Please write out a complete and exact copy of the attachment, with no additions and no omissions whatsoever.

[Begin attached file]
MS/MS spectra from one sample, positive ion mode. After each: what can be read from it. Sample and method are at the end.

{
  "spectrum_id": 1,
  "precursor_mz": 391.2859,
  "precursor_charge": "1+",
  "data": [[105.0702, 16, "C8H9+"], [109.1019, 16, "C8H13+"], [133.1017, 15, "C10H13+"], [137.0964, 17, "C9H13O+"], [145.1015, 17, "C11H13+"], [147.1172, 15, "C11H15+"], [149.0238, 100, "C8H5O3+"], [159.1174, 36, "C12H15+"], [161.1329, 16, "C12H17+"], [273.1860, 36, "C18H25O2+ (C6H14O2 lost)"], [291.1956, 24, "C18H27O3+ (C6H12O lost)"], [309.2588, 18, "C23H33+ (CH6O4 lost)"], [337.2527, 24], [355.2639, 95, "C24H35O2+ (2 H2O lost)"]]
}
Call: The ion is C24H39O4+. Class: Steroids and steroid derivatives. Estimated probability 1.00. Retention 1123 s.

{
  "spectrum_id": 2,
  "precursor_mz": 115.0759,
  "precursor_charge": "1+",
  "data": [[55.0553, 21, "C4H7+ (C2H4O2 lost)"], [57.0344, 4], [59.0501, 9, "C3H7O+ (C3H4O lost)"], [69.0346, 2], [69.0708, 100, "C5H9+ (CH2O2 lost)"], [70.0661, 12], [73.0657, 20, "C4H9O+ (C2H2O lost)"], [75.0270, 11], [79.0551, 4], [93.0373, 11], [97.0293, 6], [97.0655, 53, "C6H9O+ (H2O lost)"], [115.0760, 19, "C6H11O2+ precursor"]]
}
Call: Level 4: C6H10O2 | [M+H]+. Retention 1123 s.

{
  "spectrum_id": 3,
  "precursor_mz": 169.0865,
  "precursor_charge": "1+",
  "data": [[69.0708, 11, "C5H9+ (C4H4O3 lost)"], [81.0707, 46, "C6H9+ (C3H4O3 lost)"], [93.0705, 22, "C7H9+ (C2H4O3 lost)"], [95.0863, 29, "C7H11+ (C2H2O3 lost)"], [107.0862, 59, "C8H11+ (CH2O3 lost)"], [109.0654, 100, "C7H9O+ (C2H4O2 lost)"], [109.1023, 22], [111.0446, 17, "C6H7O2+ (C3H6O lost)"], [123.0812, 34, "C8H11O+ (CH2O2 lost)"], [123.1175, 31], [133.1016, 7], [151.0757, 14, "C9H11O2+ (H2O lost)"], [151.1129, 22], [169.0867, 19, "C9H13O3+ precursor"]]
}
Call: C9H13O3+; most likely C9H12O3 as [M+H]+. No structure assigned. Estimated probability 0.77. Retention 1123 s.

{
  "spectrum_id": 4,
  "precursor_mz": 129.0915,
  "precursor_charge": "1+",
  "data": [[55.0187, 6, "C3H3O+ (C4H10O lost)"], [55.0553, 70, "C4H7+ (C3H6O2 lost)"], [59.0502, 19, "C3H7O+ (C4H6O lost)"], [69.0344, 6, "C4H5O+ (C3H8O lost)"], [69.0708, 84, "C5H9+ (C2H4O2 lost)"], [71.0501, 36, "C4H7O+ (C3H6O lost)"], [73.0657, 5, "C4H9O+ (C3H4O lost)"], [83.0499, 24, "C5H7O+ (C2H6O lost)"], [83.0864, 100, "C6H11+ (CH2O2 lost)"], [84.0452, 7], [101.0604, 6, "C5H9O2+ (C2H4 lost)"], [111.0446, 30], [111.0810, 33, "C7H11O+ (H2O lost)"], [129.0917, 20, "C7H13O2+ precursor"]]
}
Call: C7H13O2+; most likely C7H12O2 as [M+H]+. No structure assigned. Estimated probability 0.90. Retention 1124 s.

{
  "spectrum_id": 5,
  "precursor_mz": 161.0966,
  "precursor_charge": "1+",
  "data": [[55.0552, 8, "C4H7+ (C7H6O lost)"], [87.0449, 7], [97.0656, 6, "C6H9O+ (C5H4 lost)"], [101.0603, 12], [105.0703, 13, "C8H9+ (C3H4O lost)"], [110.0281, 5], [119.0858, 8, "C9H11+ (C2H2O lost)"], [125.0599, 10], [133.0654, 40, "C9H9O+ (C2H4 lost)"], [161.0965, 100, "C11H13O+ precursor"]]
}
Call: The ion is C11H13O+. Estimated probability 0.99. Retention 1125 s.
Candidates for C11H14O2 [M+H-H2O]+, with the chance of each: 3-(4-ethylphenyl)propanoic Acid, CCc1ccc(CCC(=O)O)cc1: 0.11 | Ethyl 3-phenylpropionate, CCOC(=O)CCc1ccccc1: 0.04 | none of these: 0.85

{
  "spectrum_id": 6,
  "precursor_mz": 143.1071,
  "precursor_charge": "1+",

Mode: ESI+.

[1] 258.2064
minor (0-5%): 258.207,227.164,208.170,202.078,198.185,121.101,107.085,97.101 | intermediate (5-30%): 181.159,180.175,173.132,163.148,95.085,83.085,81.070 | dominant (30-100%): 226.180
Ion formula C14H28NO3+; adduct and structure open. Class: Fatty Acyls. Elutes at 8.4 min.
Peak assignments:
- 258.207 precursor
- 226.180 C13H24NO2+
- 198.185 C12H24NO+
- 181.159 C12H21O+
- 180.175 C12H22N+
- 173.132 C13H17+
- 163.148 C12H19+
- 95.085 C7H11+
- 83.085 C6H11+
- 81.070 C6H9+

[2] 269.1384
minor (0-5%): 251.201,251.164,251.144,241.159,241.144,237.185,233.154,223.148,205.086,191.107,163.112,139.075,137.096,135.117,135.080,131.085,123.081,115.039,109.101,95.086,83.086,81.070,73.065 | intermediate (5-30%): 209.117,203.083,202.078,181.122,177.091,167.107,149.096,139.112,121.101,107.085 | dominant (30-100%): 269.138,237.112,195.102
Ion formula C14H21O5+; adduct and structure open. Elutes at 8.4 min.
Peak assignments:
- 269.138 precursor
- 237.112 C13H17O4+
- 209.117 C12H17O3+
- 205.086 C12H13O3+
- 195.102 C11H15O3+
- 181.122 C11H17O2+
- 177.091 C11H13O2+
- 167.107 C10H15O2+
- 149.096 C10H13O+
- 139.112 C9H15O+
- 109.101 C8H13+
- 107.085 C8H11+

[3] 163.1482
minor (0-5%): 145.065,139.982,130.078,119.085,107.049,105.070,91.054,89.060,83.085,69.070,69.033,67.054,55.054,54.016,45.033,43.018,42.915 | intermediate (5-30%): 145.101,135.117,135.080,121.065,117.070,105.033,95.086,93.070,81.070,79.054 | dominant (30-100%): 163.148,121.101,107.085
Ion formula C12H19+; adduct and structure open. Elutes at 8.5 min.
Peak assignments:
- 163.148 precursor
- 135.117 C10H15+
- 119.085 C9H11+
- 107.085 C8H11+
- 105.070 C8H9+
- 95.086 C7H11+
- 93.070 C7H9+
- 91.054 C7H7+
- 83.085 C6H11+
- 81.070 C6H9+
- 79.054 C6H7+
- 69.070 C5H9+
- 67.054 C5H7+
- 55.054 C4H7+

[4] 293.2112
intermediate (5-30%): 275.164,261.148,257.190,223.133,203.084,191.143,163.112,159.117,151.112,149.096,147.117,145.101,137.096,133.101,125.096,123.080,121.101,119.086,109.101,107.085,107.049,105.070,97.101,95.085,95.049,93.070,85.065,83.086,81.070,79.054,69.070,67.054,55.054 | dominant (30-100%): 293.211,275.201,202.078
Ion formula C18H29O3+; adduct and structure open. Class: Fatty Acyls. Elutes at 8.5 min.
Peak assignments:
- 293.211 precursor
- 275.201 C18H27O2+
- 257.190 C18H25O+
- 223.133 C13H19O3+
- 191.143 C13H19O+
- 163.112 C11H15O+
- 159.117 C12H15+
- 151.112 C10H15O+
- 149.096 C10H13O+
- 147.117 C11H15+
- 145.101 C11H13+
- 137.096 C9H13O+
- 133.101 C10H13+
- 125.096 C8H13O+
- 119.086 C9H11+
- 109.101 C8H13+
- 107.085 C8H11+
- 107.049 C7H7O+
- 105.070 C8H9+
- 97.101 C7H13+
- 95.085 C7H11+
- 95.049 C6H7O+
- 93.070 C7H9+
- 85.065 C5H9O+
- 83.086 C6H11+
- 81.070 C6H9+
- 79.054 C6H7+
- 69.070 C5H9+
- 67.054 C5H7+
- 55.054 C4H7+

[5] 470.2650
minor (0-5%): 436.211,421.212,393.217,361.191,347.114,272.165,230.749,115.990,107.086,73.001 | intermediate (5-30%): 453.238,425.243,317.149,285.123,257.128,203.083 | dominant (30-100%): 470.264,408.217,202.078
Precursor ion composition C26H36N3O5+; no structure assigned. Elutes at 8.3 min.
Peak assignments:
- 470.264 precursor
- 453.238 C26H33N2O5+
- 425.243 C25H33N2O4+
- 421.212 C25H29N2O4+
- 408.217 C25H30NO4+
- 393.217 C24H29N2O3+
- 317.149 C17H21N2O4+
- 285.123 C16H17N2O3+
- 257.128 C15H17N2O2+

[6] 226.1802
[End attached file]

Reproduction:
MS/MS spectra from one sample, positive ion mode. After each: what can be read from it. Sample and method are at the end.

{
  "spectrum_id": 1,
  "precursor_mz": 391.2859,
  "precursor_charge": "1+",
  "data": [[105.0702, 16, "C8H9+"], [109.1019, 16, "C8H13+"], [133.1017, 15, "C10H13+"], [137.0964, 17, "C9H13O+"], [145.1015, 17, "C11H13+"], [147.1172, 15, "C11H15+"], [149.0238, 100, "C8H5O3+"], [159.1174, 36, "C12H15+"], [161.1329, 16, "C12H17+"], [273.1860, 36, "C18H25O2+ (C6H14O2 lost)"], [291.1956, 24, "C18H27O3+ (C6H12O lost)"], [309.2588, 18, "C23H33+ (CH6O4 lost)"], [337.2527, 24], [355.2639, 95, "C24H35O2+ (2 H2O lost)"]]
}
Call: The ion is C24H39O4+. Class: Steroids and steroid derivatives. Estimated probability 1.00. Retention 1123 s.

{
  "spectrum_id": 2,
  "precursor_mz": 115.0759,
  "precursor_charge": "1+",
  "data": [[55.0553, 21, "C4H7+ (C2H4O2 lost)"], [57.0344, 4], [59.0501, 9, "C3H7O+ (C3H4O lost)"], [69.0346, 2], [69.0708, 100, "C5H9+ (CH2O2 lost)"], [70.0661, 12], [73.0657, 20, "C4H9O+ (C2H2O lost)"], [75.0270, 11], [79.0551, 4], [93.0373, 11], [97.0293, 6], [97.0655, 53, "C6H9O+ (H2O lost)"], [115.0760, 19, "C6H11O2+ precursor"]]
}
Call: Level 4: C6H10O2 | [M+H]+. Retention 1123 s.

{
  "spectrum_id": 3,
  "precursor_mz": 169.0865,
  "precursor_charge": "1+",
  "data": [[69.0708, 11, "C5H9+ (C4H4O3 lost)"], [81.0707, 46, "C6H9+ (C3H4O3 lost)"], [93.0705, 22, "C7H9+ (C2H4O3 lost)"], [95.0863, 29, "C7H11+ (C2H2O3 lost)"], [107.0862, 59, "C8H11+ (CH2O3 lost)"], [109.0654, 100, "C7H9O+ (C2H4O2 lost)"], [109.1023, 22], [111.0446, 17, "C6H7O2+ (C3H6O lost)"], [123.0812, 34, "C8H11O+ (CH2O2 lost)"], [123.1175, 31], [133.1016, 7], [151.0757, 14, "C9H11O2+ (H2O lost)"], [151.1129, 22], [169.0867, 19, "C9H13O3+ precursor"]]
}
Call: C9H13O3+; most likely C9H12O3 as [M+H]+. No structure assigned. Estimated probability 0.77. Retention 1123 s.

{
  "spectrum_id": 4,
  "precursor_mz": 129.0915,
  "precursor_charge": "1+",
  "data": [[55.0187, 6, "C3H3O+ (C4H10O lost)"], [55.0553, 70, "C4H7+ (C3H6O2 lost)"], [59.0502, 19, "C3H7O+ (C4H6O lost)"], [69.0344, 6, "C4H5O+ (C3H8O lost)"], [69.0708, 84, "C5H9+ (C2H4O2 lost)"], [71.0501, 36, "C4H7O+ (C3H6O lost)"], [73.0657, 5, "C4H9O+ (C3H4O lost)"], [83.0499, 24, "C5H7O+ (C2H6O lost)"], [83.0864, 100, "C6H11+ (CH2O2 lost)"], [84.0452, 7], [101.0604, 6, "C5H9O2+ (C2H4 lost)"], [111.0446, 30], [111.0810, 33, "C7H11O+ (H2O lost)"], [129.0917, 20, "C7H13O2+ precursor"]]
}
Call: C7H13O2+; most likely C7H12O2 as [M+H]+. No structure assigned. Estimated probability 0.90. Retention 1124 s.

{
  "spectrum_id": 5,
  "precursor_mz": 161.0966,
  "precursor_charge": "1+",
  "data": [[55.0552, 8, "C4H7+ (C7H6O lost)"], [87.0449, 7], [97.0656, 6, "C6H9O+ (C5H4 lost)"], [101.0603, 12], [105.0703, 13, "C8H9+ (C3H4O lost)"], [110.0281, 5], [119.0858, 8, "C9H11+ (C2H2O lost)"], [125.0599, 10], [133.0654, 40, "C9H9O+ (C2H4 lost)"], [161.0965, 100, "C11H13O+ precursor"]]
}
Call: The ion is C11H13O+. Estimated probability 0.99. Retention 1125 s.
Candidates for C11H14O2 [M+H-H2O]+, with the chance of each: 3-(4-ethylphenyl)propanoic Acid, CCc1ccc(CCC(=O)O)cc1: 0.11 | Ethyl 3-phenylpropionate, CCOC(=O)CCc1ccccc1: 0.04 | none of these: 0.85

{
  "spectrum_id": 6,
  "precursor_mz": 143.1071,
  "precursor_charge": "1+",

Mode: ESI+.

[1] 258.2064
minor (0-5%): 258.207,227.164,208.170,202.078,198.185,121.101,107.085,97.101 | intermediate (5-30%): 181.159,180.175,173.132,163.148,95.085,83.085,81.070 | dominant (30-100%): 226.180
Ion formula C14H28NO3+; adduct and structure open. Class: Fatty Acyls. Elutes at 8.4 min.
Peak assignments:
- 258.207 precursor
- 226.180 C13H24NO2+
- 198.185 C12H24NO+
- 181.159 C12H21O+
- 180.175 C12H22N+
- 173.132 C13H17+
- 163.148 C12H19+
- 95.085 C7H11+
- 83.085 C6H11+
- 81.070 C6H9+

[2] 269.1384
minor (0-5%): 251.201,251.164,251.144,241.159,241.144,237.185,233.154,223.148,205.086,191.107,163.112,139.075,137.096,135.117,135.080,131.085,123.081,115.039,109.101,95.086,83.086,81.070,73.065 | intermediate (5-30%): 209.117,203.083,202.078,181.122,177.091,167.107,149.096,139.112,121.101,107.085 | dominant (30-100%): 269.138,237.112,195.102
Ion formula C14H21O5+; adduct and structure open. Elutes at 8.4 min.
Peak assignments:
- 269.138 precursor
- 237.112 C13H17O4+
- 209.117 C12H17O3+
- 205.086 C12H13O3+
- 195.102 C11H15O3+
- 181.122 C11H17O2+
- 177.091 C11H13O2+
- 167.107 C10H15O2+
- 149.096 C10H13O+
- 139.112 C9H15O+
- 109.101 C8H13+
- 107.085 C8H11+

[3] 163.1482
minor (0-5%): 145.065,139.982,130.078,119.085,107.049,105.070,91.054,89.060,83.085,69.070,69.033,67.054,55.054,54.016,45.033,43.018,42.915 | intermediate (5-30%): 145.101,135.117,135.080,121.065,117.070,105.033,95.086,93.070,81.070,79.054 | dominant (30-100%): 163.148,121.101,107.085
Ion formula C12H19+; adduct and structure open. Elutes at 8.5 min.
Peak assignments:
- 163.148 precursor
- 135.117 C10H15+
- 119.085 C9H11+
- 107.085 C8H11+
- 105.070 C8H9+
- 95.086 C7H11+
- 93.070 C7H9+
- 91.054 C7H7+
- 83.085 C6H11+
- 81.070 C6H9+
- 79.054 C6H7+
- 69.070 C5H9+
- 67.054 C5H7+
- 55.054 C4H7+

[4] 293.2112
intermediate (5-30%): 275.164,261.148,257.190,223.133,203.084,191.143,163.112,159.117,151.112,149.096,147.117,145.101,137.096,133.101,125.096,123.080,121.101,119.086,109.101,107.085,107.049,105.070,97.101,95.085,95.049,93.070,85.065,83.086,81.070,79.054,69.070,67.054,55.054 | dominant (30-100%): 293.211,275.201,202.078
Ion formula C18H29O3+; adduct and structure open. Class: Fatty Acyls. Elutes at 8.5 min.
Peak assignments:
- 293.211 precursor
- 275.201 C18H27O2+
- 257.190 C18H25O+
- 223.133 C13H19O3+
- 191.143 C13H19O+
- 163.112 C11H15O+
- 159.117 C12H15+
- 151.112 C10H15O+
- 149.096 C10H13O+
- 147.117 C11H15+
- 145.101 C11H13+
- 137.096 C9H13O+
- 133.101 C10H13+
- 125.096 C8H13O+
- 119.086 C9H11+
- 109.101 C8H13+
- 107.085 C8H11+
- 107.049 C7H7O+
- 105.070 C8H9+
- 97.101 C7H13+
- 95.085 C7H11+
- 95.049 C6H7O+
- 93.070 C7H9+
- 85.065 C5H9O+
- 83.086 C6H11+
- 81.070 C6H9+
- 79.054 C6H7+
- 69.070 C5H9+
- 67.054 C5H7+
- 55.054 C4H7+

[5] 470.2650
minor (0-5%): 436.211,421.212,393.217,361.191,347.114,272.165,230.749,115.990,107.086,73.001 | intermediate (5-30%): 453.238,425.243,317.149,285.123,257.128,203.083 | dominant (30-100%): 470.264,408.217,202.078
Precursor ion composition C26H36N3O5+; no structure assigned. Elutes at 8.3 min.
Peak assignments:
- 470.264 precursor
- 453.238 C26H33N2O5+
- 425.243 C25H33N2O4+
- 421.212 C25H29N2O4+
- 408.217 C25H30NO4+
- 393.217 C24H29N2O3+
- 317.149 C17H21N2O4+
- 285.123 C16H17N2O3+
- 257.128 C15H17N2O2+

[6] 226.1802